As it turned out, the achilles tendon became less of an acute problem, day-by-day, little-by-little. After a week of lots of rest, ice, and PT, I was walking with only a minor wobble, good enough to help out with an aid station at the Bull Run Run 50 miler. Another week and I was walking normally, though not yet running. Steve's PT treatments helped a lot -- spinning on a stationary bike to warm up the muscles, massage to loosen adhesions and push out swelling, and cold whirlpool baths to further reduce swelling. The funky ankle swelling, I soon figured out, was an attack of gout (acute arthritis), which I have had before. Picture little needle-like crystals in a joint -- and then picture your immune system attacking them. Feels like getting a hot ice-pick jabbed into the joint. I wonder if other runners get this after ultras. Good thing I figured it out -- two days out gout medicine (colchicine) and and a gallon of cherry juice later, it was gone. Other than the disaster of my achilles tendons, the good news? Nothing else really felt all that bad after the race. My quads, hamstrings, and glutes were all fine. No crushing exhaustion, either -- I only needed 8 hours of sleep each night, only slightly more than normal. Just the calves were a bit sore.

I didn't run a step for almost three weeks after finishing Umstead and now, more than four weeks later, I have gently jog/walked maybe a total of 15 miles. It's been frustrating -- not being able to run sucks when running is a habit. It left me rather morose on some days. I tried to be patient in the weeks afterward, holding off resuming my addiction/habit to let the injury fully recover. I have managed to get in some OK cardio work by doing 45 minute sessions on a stationary bike at the gym on top of the sessions at PT, but, frankly, spinning on a stationary bike ranks somewhere on the Thrill-O-Meter just (barely) above tedious activities like sitting in the waiting room of a doctor's office, weeding the front garden, or listening to people whine about their running injuries (ha!).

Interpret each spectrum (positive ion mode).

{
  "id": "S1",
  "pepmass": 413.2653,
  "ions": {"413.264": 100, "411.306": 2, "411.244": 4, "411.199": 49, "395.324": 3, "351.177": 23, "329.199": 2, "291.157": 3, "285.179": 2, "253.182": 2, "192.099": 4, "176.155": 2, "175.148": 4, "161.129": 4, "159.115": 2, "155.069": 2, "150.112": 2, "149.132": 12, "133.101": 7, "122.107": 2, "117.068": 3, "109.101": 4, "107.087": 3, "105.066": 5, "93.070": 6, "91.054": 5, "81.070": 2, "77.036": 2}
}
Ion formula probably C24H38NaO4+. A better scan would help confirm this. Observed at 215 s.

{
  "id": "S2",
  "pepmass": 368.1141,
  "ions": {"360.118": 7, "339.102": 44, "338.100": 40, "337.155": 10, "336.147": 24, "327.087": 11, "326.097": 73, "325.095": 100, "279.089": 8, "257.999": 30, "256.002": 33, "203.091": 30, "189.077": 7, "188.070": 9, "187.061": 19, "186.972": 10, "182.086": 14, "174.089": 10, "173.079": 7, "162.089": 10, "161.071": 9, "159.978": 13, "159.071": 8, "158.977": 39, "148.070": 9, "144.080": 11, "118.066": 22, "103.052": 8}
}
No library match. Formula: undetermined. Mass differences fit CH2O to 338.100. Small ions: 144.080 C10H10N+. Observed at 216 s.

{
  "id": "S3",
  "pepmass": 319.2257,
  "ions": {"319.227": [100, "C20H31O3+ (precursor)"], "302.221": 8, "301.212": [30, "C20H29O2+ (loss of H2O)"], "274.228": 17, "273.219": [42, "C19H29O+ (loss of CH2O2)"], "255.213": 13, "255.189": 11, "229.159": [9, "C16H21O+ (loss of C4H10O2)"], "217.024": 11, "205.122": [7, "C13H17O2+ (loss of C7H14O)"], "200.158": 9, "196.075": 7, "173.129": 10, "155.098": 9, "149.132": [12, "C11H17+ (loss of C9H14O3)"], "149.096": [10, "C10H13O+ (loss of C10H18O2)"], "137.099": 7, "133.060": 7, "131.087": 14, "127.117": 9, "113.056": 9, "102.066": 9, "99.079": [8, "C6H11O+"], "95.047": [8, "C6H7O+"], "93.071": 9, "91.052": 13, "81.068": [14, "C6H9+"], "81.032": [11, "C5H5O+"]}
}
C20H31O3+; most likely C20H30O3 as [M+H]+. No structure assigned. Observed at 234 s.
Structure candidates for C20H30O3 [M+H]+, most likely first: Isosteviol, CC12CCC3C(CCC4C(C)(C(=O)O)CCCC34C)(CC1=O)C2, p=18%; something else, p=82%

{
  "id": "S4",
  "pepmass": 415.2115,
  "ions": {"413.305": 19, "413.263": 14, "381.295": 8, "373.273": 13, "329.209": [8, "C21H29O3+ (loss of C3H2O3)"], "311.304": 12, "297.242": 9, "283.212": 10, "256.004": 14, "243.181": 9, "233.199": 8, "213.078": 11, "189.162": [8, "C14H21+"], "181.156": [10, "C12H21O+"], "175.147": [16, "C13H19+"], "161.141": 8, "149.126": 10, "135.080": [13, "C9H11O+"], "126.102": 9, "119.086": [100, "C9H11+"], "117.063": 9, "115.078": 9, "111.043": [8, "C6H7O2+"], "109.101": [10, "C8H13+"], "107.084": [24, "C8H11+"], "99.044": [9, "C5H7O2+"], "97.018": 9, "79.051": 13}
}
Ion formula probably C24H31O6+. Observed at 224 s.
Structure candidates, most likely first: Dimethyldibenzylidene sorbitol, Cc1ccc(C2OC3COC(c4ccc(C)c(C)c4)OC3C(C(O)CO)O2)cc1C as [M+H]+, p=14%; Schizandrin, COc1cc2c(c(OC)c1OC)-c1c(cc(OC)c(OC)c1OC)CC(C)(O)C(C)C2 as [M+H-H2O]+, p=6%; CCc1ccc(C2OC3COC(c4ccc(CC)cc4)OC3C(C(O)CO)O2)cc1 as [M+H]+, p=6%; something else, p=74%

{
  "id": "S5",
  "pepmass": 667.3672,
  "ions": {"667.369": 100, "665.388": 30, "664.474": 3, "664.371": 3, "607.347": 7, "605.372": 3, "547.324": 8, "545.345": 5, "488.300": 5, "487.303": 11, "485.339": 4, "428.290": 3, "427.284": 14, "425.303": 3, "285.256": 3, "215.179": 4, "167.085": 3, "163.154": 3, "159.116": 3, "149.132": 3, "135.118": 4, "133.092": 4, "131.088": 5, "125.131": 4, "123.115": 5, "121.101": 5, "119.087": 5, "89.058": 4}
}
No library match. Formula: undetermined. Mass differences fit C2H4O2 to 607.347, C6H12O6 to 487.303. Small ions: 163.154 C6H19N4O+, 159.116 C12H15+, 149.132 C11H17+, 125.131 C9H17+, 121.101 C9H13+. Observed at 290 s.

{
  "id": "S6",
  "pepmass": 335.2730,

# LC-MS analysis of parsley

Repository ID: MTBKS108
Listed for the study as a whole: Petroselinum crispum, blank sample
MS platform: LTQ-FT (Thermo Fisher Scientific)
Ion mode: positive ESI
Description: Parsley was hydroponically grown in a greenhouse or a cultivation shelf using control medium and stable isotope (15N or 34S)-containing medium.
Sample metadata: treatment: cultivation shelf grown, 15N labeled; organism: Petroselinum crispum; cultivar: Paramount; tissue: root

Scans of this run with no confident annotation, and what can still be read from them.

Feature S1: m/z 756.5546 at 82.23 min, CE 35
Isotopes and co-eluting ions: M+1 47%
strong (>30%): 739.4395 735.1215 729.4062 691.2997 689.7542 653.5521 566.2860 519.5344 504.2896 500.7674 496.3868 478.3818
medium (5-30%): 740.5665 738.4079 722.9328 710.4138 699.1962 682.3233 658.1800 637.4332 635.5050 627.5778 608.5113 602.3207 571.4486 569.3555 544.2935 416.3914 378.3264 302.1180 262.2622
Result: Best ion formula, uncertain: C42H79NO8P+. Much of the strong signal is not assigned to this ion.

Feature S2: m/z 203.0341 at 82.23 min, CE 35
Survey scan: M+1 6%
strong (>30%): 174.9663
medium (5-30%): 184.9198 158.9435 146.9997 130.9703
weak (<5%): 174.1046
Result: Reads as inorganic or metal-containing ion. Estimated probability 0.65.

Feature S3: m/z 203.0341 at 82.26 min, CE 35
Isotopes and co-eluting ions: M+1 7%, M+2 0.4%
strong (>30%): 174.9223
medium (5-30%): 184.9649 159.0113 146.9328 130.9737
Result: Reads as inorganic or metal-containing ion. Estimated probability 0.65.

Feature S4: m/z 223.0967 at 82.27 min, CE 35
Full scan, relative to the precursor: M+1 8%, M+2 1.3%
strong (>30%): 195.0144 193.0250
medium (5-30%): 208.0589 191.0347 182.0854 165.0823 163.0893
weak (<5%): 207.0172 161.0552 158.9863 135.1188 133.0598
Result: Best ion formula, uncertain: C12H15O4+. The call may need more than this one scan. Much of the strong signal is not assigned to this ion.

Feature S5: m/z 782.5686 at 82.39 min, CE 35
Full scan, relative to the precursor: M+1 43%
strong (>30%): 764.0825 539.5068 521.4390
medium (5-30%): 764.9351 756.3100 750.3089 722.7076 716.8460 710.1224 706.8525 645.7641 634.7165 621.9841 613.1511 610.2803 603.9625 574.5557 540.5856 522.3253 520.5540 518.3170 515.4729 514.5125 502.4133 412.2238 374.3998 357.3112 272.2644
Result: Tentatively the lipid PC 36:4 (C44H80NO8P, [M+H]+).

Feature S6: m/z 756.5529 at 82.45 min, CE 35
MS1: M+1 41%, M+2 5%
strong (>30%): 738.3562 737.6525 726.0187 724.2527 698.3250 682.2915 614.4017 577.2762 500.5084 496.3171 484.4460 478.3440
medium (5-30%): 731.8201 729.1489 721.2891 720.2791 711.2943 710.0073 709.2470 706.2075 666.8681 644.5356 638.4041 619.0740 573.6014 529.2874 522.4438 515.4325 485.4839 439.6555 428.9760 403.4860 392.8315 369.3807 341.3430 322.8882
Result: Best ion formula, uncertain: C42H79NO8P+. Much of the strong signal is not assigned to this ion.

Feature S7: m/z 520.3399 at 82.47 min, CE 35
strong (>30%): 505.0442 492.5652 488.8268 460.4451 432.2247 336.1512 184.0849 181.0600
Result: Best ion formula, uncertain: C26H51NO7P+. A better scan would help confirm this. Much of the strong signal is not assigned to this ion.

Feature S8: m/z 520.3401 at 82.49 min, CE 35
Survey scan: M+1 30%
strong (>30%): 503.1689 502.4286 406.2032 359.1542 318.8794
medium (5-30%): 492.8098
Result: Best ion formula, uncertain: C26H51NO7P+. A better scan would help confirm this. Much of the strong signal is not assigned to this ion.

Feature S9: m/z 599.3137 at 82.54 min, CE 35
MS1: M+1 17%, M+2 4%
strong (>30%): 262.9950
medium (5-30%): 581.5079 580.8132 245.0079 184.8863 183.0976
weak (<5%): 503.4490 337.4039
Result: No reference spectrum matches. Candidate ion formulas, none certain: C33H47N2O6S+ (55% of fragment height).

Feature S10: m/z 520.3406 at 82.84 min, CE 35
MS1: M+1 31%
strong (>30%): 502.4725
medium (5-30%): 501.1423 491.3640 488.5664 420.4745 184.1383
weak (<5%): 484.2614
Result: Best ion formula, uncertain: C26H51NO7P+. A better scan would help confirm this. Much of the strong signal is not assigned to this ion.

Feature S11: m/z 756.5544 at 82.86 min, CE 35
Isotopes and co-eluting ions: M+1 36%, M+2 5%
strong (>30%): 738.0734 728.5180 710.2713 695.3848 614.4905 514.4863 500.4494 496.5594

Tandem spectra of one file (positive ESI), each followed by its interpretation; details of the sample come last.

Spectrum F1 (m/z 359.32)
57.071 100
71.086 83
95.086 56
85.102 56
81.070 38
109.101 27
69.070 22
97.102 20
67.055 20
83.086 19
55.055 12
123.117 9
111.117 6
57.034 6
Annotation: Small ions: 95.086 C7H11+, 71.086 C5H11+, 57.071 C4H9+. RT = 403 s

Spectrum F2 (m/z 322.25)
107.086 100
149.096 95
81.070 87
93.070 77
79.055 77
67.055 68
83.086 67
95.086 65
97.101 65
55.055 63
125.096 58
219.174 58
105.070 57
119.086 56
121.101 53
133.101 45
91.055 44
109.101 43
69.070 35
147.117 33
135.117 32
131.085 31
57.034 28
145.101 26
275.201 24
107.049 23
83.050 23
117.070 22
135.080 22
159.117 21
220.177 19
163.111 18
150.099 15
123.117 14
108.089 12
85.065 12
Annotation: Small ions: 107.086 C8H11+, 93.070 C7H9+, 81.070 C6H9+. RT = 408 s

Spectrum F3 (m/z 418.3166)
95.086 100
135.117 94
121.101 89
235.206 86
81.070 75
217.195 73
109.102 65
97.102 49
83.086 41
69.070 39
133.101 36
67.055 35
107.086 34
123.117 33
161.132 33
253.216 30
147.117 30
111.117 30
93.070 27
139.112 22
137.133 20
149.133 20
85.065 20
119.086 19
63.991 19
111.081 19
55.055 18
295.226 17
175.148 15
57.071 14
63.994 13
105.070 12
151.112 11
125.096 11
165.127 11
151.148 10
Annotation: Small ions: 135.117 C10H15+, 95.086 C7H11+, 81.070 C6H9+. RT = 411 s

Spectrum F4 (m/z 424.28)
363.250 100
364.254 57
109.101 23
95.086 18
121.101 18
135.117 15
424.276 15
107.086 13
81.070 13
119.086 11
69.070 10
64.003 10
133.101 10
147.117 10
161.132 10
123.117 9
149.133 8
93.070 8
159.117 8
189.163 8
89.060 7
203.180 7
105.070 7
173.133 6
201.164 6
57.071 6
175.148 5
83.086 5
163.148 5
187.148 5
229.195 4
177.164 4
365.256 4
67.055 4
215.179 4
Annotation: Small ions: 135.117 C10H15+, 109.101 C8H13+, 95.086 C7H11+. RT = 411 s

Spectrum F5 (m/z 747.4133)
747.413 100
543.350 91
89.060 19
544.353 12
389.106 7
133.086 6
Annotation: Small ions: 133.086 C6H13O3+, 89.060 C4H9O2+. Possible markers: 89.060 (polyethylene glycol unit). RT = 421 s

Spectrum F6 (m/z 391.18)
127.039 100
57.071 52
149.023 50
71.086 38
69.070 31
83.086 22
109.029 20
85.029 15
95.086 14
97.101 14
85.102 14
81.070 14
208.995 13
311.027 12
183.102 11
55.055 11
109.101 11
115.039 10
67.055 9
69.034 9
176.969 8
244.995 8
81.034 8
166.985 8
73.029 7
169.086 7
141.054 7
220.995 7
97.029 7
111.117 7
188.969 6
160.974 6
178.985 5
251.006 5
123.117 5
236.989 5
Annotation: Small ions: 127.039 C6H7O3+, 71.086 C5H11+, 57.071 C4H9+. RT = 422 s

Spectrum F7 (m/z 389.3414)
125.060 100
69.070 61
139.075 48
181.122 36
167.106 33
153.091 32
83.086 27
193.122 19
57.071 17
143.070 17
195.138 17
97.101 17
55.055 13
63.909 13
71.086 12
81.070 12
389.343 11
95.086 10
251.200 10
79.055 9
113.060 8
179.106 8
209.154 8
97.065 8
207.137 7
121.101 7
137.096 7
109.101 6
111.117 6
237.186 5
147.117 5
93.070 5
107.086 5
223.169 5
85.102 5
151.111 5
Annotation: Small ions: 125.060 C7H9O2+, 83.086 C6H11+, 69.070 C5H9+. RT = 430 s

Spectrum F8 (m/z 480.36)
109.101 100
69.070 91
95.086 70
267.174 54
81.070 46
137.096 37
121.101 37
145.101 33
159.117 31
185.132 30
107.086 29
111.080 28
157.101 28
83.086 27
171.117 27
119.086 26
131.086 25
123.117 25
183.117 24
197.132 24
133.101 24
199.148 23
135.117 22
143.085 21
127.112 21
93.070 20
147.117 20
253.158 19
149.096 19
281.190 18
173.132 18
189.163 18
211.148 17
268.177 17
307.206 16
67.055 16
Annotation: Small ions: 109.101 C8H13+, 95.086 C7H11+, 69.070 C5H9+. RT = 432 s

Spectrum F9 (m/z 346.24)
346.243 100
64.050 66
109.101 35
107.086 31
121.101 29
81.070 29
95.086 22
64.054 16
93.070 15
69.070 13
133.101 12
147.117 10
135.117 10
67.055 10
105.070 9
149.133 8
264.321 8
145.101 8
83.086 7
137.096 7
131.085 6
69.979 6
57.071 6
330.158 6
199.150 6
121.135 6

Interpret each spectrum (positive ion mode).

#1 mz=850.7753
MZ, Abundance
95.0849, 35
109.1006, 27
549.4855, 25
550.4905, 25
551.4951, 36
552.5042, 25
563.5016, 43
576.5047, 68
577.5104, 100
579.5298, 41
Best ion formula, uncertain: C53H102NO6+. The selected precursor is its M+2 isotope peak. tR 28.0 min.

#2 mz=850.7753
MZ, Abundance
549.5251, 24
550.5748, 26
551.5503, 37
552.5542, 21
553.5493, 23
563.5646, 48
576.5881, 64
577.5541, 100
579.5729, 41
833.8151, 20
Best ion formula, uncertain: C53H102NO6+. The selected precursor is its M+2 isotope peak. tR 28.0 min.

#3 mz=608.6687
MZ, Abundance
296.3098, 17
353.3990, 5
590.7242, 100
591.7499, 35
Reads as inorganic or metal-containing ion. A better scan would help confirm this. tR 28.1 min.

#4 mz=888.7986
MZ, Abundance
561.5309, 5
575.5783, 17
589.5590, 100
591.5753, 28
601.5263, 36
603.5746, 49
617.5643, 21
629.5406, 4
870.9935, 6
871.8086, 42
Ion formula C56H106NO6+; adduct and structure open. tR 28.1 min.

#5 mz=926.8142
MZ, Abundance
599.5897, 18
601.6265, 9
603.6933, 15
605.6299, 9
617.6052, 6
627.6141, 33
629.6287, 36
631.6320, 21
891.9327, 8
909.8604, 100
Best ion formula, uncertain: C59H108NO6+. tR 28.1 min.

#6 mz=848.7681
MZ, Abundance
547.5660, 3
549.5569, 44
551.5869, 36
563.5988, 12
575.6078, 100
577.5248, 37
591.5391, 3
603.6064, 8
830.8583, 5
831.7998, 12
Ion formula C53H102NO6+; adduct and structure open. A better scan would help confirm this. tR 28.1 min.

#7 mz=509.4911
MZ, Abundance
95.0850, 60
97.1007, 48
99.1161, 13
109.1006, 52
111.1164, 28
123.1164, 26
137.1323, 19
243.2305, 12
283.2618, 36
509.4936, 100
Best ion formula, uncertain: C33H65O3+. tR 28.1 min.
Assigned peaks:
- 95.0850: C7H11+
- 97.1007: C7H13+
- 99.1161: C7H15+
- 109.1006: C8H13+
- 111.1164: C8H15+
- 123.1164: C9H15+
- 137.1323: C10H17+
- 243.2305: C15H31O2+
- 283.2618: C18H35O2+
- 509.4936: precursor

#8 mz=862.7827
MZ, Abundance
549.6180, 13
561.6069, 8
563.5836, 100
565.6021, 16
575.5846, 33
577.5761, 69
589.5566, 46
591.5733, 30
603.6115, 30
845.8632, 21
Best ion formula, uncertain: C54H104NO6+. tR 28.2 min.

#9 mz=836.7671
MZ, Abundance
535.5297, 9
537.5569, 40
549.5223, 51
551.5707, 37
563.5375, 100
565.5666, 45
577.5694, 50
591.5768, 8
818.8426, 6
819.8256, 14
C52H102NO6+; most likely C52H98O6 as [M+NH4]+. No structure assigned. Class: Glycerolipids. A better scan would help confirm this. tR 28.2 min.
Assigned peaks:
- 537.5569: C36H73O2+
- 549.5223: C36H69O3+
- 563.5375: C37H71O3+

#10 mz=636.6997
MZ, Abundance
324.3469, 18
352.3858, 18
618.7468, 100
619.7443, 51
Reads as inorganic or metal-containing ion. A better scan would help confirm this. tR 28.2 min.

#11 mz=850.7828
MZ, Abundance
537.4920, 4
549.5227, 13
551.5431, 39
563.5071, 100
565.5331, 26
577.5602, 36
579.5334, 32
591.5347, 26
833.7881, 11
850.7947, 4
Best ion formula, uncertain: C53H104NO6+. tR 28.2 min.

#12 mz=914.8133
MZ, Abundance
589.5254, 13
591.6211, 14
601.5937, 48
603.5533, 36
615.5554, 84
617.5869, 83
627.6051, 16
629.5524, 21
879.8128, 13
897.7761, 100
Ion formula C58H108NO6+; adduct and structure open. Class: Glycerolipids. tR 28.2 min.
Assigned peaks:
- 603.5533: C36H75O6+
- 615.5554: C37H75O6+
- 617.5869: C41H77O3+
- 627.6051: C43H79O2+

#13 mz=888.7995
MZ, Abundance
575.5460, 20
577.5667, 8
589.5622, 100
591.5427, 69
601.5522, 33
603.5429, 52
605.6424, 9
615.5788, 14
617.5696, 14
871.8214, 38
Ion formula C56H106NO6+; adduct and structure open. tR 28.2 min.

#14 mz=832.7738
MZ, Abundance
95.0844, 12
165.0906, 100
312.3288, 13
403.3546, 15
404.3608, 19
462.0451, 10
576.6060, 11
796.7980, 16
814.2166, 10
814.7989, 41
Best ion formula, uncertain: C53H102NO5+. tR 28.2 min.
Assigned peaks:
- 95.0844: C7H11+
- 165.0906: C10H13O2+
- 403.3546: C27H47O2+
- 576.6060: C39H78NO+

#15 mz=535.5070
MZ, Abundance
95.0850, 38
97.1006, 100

I also find my changing frame of mind interesting. In the days after the race, I was hurting but on a high. At first I was not sure if I wanted to do another 100, but by a couple days later had decided that I would run Umstead again next year and break the 24 hour mark. Now, I wonder about the wisdom of that... it has become clear to me, really, that the race broke me down physically. Is it worth losing more than a month of my enjoyable, five-day-a-week running routine to recovery from a 100 miler? We'll see, with time, what I decide. In the meantime, I'm trying to convince myself to enjoy an "off-season" and looking forward to easing myself back into a running routine.

All of that aside, though, it's been worth it -- training for and running Umstead is one of the best experiences I have had in my life.


I owe a lot of people a truckload of thanks for being able to complete this race. First and foremost, my family for their support and encouragement -- I am a lucky man. Second, my pacers -- that crazy (and fun) college student, Steve, for having the fortitude to pace me for 50 miles and the positive attitude to make it enjoyable (this guy is a future ultra racer) -- and fellow Dawg Scott for being there and ready to help. Third, my running pals in the TrailDawgs -- training with them was half the fun. And, finally, race director Blake Norwood, assistant RD Joe Lugiano, and all of the awesome people who volunteered at the race, especially Rhonda (who, as it turns out, had completed the 50 miler before spending the night in working at HQ) -- you folks make the race a great experience.